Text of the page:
Director Martin Scorsese captures the legendary rock and roll band in concert during their 'A Bigger Bang' tour in 2006. Filmed over two nights at New York's Beacon Theater, the concert features guest appearances from Buddy Guy, Christina Aguilera and Jack White. Tracks include: 'Jumpin' Jack Flash', 'Tumbling Dice', 'Brown Sugar', 'Sympathy for the Devil', 'Start Me Up', '(I Can't Get No) Satisfaction', and many more.
Martin Scorsese leaps into the madness of the Rolling Stones organization in Shine a Light
, barely controlling (in a most entertaining way) a documentary that culminates in the Stones best concert on film. The movies highly entertaining, pre-performance prologue finds a frazzled Scorsese trying to get a clue about the bands plans for a very special New York City date in 2006, a benefit hosted by Bill and Hillary Clinton. While Mick Jagger quibbles over concepts for the stages set and peruses lists of possible songs to include in the show, Scorsese tries to figure out how to shoot something for which he has few production details. Everything falls into place eventually, and after an extraordinary meet-and-greet scene in which Jagger, Keith Richards, Ron Wood, and Charlie Watts catch up with the Clintons and sweetly introduce themselves to Hillarys mom, the Stones launch into a set that leans less heavily than usual on their greatest hits canon.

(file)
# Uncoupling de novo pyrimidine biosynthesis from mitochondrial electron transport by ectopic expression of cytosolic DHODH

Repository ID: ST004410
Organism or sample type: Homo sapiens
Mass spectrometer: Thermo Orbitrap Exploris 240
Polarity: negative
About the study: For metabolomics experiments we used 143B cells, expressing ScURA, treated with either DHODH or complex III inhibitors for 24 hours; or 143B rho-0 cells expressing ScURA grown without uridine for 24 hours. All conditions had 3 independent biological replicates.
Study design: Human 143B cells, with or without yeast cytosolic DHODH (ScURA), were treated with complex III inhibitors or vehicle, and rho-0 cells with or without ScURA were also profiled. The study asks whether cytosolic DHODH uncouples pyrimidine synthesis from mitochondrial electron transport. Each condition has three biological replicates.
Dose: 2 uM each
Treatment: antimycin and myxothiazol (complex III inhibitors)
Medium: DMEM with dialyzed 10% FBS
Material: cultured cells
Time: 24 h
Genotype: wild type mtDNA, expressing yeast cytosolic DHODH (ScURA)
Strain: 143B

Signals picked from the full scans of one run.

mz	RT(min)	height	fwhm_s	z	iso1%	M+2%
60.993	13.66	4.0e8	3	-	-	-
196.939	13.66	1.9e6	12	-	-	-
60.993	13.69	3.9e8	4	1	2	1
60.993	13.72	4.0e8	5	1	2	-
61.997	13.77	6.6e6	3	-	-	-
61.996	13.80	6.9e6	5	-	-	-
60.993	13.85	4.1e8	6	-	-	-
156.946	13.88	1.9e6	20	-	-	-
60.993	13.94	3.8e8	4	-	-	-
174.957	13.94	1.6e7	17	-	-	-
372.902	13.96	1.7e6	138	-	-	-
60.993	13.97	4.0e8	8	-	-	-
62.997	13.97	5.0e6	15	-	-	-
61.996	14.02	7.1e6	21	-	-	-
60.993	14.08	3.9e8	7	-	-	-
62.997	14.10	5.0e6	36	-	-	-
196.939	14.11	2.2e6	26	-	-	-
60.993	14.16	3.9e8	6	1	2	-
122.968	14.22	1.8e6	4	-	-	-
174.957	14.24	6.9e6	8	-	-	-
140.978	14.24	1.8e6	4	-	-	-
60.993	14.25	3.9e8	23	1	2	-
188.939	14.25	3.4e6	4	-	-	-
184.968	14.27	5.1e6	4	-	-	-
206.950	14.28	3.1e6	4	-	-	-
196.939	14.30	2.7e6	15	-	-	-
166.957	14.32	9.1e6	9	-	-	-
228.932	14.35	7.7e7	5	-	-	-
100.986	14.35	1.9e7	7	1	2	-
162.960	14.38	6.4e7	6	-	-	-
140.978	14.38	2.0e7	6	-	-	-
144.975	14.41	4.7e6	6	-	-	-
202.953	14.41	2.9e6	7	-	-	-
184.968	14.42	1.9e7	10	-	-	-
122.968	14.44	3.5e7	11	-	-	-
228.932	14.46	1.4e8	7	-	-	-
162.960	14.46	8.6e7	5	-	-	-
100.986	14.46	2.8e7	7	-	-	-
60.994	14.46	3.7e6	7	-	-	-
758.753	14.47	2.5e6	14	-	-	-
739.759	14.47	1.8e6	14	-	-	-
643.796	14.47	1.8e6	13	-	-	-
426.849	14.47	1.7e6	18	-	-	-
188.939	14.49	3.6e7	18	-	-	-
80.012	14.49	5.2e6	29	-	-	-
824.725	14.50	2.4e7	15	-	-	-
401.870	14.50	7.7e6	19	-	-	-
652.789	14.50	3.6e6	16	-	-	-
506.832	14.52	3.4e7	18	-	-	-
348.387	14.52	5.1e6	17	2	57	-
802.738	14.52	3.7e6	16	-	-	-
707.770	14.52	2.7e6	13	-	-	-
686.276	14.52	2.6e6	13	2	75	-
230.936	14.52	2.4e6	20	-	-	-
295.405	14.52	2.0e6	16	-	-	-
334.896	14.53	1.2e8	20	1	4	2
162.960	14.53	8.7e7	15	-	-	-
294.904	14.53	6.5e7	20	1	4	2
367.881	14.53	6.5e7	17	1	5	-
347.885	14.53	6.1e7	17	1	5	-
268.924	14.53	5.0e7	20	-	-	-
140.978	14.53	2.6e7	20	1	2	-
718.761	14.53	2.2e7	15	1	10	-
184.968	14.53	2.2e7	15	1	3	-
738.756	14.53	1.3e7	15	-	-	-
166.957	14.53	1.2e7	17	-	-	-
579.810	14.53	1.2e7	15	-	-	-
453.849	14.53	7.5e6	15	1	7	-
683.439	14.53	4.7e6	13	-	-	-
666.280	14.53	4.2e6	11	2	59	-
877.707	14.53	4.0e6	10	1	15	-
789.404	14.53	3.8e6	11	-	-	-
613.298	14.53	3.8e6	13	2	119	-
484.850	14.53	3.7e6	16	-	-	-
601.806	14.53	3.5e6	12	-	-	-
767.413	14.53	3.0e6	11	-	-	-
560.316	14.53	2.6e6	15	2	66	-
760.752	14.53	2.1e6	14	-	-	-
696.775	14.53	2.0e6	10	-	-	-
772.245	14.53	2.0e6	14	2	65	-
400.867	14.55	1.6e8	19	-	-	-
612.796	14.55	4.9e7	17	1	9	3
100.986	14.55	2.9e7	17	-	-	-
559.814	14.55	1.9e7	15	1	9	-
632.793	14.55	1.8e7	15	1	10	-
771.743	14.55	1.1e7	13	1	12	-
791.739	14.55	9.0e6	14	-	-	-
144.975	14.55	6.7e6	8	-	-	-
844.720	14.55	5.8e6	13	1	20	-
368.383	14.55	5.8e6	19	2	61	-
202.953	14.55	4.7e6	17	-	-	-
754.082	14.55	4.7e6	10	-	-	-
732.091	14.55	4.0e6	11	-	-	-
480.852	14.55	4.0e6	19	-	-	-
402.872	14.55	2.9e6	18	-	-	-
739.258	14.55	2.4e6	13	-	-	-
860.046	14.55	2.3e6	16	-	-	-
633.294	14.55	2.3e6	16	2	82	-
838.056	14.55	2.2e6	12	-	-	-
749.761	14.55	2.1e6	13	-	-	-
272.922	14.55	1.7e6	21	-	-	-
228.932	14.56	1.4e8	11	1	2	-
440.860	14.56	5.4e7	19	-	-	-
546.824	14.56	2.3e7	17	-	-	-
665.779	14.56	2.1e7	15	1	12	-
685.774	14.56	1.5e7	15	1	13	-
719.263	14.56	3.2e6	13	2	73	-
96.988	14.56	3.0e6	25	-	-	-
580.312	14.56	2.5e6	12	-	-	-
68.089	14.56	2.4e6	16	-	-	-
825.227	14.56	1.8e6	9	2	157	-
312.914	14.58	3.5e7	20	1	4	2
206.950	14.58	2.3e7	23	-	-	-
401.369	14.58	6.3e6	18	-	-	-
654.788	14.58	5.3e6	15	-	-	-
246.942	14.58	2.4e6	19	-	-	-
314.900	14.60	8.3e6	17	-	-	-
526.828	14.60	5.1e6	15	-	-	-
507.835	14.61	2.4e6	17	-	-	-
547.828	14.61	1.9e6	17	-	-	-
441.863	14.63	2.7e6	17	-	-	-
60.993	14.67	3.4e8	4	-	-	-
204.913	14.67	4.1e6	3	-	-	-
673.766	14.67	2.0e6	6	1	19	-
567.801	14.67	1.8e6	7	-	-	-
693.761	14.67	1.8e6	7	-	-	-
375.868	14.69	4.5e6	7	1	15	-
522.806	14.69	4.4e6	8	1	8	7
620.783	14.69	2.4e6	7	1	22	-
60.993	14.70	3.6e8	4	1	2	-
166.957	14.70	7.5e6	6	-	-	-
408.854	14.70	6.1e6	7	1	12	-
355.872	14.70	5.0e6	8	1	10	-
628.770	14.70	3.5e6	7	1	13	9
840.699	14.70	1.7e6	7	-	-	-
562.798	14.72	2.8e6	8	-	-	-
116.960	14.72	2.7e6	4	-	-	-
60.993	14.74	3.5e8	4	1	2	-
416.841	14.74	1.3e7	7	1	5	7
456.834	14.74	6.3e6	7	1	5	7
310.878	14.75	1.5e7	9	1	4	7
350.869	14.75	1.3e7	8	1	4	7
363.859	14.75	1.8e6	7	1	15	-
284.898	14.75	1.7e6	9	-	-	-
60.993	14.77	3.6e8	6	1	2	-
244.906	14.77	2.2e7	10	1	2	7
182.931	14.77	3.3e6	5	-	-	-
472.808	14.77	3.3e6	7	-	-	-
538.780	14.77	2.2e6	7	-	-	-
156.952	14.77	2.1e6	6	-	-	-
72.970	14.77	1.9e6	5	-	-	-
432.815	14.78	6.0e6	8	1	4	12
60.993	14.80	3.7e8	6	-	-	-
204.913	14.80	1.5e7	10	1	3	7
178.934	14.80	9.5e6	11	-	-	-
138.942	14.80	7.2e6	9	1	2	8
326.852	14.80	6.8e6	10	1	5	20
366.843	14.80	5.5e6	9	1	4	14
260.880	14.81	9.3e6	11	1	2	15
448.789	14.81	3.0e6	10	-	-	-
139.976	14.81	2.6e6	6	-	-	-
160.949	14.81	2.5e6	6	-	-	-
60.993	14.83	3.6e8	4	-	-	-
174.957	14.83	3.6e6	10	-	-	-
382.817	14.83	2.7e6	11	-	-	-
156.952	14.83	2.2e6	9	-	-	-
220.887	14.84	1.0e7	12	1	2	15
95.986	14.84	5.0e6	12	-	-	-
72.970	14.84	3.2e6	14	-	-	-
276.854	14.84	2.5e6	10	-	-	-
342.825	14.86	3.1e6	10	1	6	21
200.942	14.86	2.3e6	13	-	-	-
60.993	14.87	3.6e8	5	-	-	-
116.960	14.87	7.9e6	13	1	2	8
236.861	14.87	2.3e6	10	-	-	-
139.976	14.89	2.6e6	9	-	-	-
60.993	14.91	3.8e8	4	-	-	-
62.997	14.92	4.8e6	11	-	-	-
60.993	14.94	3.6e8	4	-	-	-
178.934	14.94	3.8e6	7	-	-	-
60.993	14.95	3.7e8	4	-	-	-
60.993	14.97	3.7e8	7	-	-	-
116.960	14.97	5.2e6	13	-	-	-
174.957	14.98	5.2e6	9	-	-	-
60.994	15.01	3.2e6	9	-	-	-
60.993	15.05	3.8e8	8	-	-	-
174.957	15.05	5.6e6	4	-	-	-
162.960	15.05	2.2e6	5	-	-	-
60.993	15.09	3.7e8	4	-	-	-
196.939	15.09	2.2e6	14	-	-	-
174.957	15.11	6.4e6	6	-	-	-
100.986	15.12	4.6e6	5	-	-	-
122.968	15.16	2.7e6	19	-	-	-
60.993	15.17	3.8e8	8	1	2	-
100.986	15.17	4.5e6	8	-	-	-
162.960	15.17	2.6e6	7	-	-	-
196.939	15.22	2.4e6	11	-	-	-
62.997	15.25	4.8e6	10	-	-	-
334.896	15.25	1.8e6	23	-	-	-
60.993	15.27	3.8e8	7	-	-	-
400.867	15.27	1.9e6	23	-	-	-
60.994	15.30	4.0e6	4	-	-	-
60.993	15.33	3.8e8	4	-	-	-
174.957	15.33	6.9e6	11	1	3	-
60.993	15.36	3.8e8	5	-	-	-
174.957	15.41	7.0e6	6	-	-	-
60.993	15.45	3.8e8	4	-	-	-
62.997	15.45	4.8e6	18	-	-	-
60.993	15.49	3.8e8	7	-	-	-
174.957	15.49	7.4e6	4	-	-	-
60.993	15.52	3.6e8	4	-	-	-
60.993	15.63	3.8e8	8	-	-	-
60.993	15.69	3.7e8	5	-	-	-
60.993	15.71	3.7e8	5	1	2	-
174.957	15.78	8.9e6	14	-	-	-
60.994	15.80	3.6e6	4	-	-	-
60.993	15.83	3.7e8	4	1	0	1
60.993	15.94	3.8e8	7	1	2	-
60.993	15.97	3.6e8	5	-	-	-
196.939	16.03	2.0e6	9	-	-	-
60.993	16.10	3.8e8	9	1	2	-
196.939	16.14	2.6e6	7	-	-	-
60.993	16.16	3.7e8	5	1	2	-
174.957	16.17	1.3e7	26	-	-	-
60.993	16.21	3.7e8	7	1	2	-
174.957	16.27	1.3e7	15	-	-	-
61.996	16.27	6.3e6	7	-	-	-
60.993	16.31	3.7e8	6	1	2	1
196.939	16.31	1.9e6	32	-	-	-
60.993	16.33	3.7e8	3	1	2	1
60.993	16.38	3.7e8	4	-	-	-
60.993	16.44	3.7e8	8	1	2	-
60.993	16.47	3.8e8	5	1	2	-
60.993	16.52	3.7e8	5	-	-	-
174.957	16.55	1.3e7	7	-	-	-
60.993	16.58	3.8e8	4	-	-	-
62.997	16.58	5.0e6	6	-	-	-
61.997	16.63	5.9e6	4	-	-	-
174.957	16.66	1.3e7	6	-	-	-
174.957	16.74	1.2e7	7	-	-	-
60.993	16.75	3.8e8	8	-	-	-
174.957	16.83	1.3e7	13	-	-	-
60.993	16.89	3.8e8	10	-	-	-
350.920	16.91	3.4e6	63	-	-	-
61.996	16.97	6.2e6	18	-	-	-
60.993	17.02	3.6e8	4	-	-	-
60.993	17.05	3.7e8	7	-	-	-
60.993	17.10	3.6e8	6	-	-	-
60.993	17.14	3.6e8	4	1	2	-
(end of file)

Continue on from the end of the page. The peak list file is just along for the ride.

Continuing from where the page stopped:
Longtime fans are sure to appreciate the wealth of generally-untapped material from Let It Bleed ("You Got the Silver," "Live With Me"), Exile On Main Street ("All Down the Line," "Loving Cup"), and Some Girls ("Faraway Eyes," "Just My Imagination"). Jack White, Christina Aguilera and Buddy Guy are on hand for memorable collaborations, but the Stones all alone are truly on fire in the relatively intimate setting of a small theater. Among the highlights is a sexy and even thrilling call-and-response between Jagger and ace backup singer Lisa Fischer on "She Was Hot," Richards gracious and expansive solo on "Connection," and Jaggers witty take on "Some Girls" (which manages to skip over the controversial verse about "black girls"). Throughout the show, Scorsese and an army of camera operators cover the action from every conceivable angle, which results not so much in another hyperkinetic concert film but rather in the kind of graceful, flattering portrayal of a great band that the director mastered with The Last Waltz
. --Tom Keogh, Amazon.com
--This text refers to an out of print or unavailable edition of this title.